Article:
I read this morning that 26.9 inches of snow fell on Central Park in New York yesterday. Personally, I find it kind of neat that downstate got to experience a typical Upstate N.Y. winter storm. New Yorkers are tough and they’ll handle it just fine, but I’m sure they’re probably a little shocked from the amount of snow that fell. It’s the most snow that’s fallen since the late 19th century. I don’t have enough fingers and toes to count the number of times that we’ve had that sort of snow up here.
It’s funny to think that New York is in the same state that we live in. (By the way, I refuse to refer to New York, N.Y. as “New York City”, it’s not the “City of New York City”, it’s the “City of New York”, unlike Oklahoma City which is the “City of Oklahoma City”.) It’s so different down there. They speak differently, the pace of life is much faster, politically the regions favor opposite ends of the scale and what is taken for granted down there (taxicabs and knishes, for example) are very scarce up here. I’ve often wondered why New York and Long Island aren’t in their own state. I’m not trying to kick them out of the Empire State or anything (they’d take most of the population with them!) but let’s face it, there’s not much in common between a person in Maspeth (Queens) and Cheektowaga, N.Y. (outside of Buffalo). Well, they do have some things in common; high taxes, decaying roads and a state government strangling itself with red tape.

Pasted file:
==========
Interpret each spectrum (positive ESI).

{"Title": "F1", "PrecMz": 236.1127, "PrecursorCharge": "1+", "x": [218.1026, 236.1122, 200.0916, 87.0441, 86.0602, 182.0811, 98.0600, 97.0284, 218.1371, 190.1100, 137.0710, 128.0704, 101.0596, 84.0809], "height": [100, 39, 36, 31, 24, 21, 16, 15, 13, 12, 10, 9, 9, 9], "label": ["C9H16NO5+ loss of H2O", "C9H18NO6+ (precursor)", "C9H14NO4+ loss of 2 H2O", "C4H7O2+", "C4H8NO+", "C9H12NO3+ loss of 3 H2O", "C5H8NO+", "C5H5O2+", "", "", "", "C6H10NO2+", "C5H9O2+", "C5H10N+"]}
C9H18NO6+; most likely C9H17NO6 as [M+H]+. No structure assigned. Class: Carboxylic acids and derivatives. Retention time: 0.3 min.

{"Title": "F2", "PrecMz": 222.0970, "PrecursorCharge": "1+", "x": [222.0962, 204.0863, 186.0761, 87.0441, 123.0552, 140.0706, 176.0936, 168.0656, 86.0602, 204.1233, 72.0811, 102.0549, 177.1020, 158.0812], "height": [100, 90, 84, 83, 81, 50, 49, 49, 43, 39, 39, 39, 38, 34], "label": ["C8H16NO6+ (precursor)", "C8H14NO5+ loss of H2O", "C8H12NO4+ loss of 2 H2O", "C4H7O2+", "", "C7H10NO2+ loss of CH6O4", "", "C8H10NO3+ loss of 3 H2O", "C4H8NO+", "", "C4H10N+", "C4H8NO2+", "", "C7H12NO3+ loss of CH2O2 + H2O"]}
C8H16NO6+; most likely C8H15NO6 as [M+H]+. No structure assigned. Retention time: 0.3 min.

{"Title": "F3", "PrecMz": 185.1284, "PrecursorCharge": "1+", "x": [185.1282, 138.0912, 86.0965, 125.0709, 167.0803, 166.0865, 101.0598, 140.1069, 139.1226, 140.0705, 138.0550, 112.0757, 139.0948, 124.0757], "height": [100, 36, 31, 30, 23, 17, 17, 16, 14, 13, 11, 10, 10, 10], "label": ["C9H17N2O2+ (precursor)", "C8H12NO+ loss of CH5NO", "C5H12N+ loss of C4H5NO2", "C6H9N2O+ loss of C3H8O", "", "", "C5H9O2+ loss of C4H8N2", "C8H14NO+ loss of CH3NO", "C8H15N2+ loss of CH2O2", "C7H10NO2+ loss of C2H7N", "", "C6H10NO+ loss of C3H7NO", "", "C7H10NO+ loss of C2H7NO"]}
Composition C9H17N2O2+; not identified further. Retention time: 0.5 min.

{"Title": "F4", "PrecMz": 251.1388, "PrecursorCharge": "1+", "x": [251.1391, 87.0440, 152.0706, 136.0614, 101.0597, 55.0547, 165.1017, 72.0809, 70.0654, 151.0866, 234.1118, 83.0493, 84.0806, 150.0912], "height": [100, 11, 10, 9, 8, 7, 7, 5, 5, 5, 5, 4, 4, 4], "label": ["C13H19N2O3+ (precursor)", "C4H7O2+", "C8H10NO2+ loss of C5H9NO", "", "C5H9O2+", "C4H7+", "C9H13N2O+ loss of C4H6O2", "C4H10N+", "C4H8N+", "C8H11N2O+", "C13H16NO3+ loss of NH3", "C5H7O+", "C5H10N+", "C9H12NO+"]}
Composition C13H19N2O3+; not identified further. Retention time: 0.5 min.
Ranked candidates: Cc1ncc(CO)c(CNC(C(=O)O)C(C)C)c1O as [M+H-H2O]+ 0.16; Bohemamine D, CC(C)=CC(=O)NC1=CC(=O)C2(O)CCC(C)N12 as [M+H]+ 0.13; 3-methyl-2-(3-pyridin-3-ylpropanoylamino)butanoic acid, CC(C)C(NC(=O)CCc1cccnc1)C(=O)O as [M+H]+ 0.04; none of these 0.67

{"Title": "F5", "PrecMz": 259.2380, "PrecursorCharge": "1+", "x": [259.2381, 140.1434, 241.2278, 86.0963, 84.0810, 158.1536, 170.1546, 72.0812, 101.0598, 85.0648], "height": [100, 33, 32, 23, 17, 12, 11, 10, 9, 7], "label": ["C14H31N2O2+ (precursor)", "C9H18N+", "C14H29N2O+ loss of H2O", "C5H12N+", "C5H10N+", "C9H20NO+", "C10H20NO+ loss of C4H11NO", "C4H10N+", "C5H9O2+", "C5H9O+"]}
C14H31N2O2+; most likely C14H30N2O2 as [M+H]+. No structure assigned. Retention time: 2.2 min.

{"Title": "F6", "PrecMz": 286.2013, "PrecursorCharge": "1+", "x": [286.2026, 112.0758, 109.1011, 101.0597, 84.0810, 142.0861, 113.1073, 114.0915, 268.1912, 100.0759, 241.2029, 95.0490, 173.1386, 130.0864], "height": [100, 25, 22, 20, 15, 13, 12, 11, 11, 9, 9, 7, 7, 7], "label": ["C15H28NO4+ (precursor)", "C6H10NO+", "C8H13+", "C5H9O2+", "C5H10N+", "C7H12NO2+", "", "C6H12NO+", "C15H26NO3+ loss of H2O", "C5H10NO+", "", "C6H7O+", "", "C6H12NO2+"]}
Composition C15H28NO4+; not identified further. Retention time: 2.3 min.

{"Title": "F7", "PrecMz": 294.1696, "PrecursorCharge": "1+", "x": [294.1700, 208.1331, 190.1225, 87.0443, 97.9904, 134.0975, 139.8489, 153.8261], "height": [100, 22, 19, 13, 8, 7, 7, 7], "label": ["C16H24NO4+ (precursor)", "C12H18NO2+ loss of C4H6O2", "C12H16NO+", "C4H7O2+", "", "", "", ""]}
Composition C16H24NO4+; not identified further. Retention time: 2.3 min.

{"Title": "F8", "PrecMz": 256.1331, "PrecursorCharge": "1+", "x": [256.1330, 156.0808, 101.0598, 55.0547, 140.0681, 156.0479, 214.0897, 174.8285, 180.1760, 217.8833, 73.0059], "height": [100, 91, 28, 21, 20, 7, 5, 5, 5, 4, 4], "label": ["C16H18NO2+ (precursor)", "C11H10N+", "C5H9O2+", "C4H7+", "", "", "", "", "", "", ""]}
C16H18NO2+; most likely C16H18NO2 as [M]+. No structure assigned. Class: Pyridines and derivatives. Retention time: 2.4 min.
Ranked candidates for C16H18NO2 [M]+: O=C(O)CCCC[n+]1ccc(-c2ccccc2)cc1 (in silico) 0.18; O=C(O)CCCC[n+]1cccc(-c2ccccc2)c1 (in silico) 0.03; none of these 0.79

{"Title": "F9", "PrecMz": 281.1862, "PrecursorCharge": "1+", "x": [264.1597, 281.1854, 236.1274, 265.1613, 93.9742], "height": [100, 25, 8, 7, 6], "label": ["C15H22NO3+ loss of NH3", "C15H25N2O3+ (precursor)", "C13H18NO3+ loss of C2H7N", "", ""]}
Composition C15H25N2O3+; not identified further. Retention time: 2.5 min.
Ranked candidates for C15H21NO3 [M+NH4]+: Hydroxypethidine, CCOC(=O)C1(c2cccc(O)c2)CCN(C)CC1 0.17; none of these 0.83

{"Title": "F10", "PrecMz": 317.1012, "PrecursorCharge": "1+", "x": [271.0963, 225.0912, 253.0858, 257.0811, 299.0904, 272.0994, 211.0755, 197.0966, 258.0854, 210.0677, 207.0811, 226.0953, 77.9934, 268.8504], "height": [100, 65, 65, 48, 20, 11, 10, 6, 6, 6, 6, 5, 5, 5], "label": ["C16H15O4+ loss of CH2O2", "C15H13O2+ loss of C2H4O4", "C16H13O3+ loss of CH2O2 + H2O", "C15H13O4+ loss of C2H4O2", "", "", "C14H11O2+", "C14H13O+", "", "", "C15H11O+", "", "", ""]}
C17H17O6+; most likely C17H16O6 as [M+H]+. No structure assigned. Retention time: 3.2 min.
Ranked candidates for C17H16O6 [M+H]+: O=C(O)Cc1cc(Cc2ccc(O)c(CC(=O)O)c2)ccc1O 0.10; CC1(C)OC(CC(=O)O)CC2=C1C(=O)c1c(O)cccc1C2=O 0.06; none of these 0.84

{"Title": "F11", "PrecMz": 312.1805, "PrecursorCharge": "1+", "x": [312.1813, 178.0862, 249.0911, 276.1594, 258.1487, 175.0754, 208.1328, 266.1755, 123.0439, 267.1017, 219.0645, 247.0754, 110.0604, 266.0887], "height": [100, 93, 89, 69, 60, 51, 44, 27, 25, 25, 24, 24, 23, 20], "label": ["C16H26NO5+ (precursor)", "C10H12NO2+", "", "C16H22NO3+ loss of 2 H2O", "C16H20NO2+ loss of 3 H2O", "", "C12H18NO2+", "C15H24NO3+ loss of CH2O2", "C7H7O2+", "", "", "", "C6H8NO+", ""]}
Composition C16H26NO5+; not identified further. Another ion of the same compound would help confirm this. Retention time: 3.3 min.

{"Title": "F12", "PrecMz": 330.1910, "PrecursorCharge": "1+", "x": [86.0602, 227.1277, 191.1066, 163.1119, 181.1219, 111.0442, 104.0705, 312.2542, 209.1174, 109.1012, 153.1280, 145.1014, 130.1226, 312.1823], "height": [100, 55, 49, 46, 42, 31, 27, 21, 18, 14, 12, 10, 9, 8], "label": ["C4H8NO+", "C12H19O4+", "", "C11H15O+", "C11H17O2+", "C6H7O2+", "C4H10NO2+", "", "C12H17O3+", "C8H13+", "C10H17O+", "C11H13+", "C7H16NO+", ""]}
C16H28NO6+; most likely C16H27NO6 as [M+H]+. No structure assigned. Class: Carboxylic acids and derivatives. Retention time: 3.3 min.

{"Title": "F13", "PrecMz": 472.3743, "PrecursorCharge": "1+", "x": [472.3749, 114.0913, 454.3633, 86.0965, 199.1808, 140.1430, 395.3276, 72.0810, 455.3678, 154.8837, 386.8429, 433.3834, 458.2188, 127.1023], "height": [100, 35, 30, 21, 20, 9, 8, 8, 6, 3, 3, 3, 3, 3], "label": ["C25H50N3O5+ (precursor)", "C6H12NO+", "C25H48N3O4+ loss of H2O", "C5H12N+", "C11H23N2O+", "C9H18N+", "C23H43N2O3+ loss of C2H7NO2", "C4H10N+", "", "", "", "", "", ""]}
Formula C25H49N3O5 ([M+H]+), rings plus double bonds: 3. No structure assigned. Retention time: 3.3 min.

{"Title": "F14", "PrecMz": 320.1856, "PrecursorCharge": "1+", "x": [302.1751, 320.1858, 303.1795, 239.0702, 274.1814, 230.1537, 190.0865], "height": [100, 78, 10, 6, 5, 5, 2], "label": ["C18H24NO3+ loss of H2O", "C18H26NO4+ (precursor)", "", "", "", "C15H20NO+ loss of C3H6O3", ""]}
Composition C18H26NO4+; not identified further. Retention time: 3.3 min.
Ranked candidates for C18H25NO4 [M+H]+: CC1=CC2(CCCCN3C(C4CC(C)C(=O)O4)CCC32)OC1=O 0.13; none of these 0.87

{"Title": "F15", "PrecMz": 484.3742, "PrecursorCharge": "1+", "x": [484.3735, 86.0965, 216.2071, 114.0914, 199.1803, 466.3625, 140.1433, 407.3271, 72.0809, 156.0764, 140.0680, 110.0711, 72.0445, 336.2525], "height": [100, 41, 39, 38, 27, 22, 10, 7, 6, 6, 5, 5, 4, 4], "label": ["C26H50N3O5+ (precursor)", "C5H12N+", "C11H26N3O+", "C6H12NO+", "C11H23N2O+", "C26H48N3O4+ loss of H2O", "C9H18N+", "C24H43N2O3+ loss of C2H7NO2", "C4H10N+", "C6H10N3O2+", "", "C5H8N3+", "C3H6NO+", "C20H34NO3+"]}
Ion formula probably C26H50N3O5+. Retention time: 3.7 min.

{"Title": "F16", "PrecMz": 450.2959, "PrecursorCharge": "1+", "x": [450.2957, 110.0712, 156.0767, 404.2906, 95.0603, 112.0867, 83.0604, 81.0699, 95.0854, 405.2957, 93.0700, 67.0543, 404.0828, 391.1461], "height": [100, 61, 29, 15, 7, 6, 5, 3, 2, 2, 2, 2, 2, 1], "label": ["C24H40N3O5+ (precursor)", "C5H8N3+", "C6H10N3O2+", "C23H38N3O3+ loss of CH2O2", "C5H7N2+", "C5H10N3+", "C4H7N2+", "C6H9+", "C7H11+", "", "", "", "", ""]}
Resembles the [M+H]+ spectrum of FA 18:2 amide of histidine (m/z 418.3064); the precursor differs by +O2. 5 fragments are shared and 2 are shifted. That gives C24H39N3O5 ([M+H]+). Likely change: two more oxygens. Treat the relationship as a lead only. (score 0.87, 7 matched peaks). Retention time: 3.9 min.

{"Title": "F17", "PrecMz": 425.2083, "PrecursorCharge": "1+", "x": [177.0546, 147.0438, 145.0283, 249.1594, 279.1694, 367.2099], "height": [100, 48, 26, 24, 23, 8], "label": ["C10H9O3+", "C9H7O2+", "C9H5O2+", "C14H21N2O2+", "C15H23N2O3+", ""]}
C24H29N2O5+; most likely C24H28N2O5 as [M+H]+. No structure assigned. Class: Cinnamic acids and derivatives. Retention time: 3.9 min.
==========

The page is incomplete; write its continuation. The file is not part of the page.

When we visit people in other parts of the country and they find out we live in New York (the state), we often are asked about the twin towers being hit (“Did you see it?” “Yes, on television just like you, we live four hours away”) and sometimes we are asked if we’ve been mugged recently. (I’ve been chased by a cow on several occasions, if that counts for anything.)
I sometimes wonder if the same situation exists in Illinois, with Chicago at one end of the spectrum and Carbondale, Ill. at the other. Do they have the same differences though they live in the same state?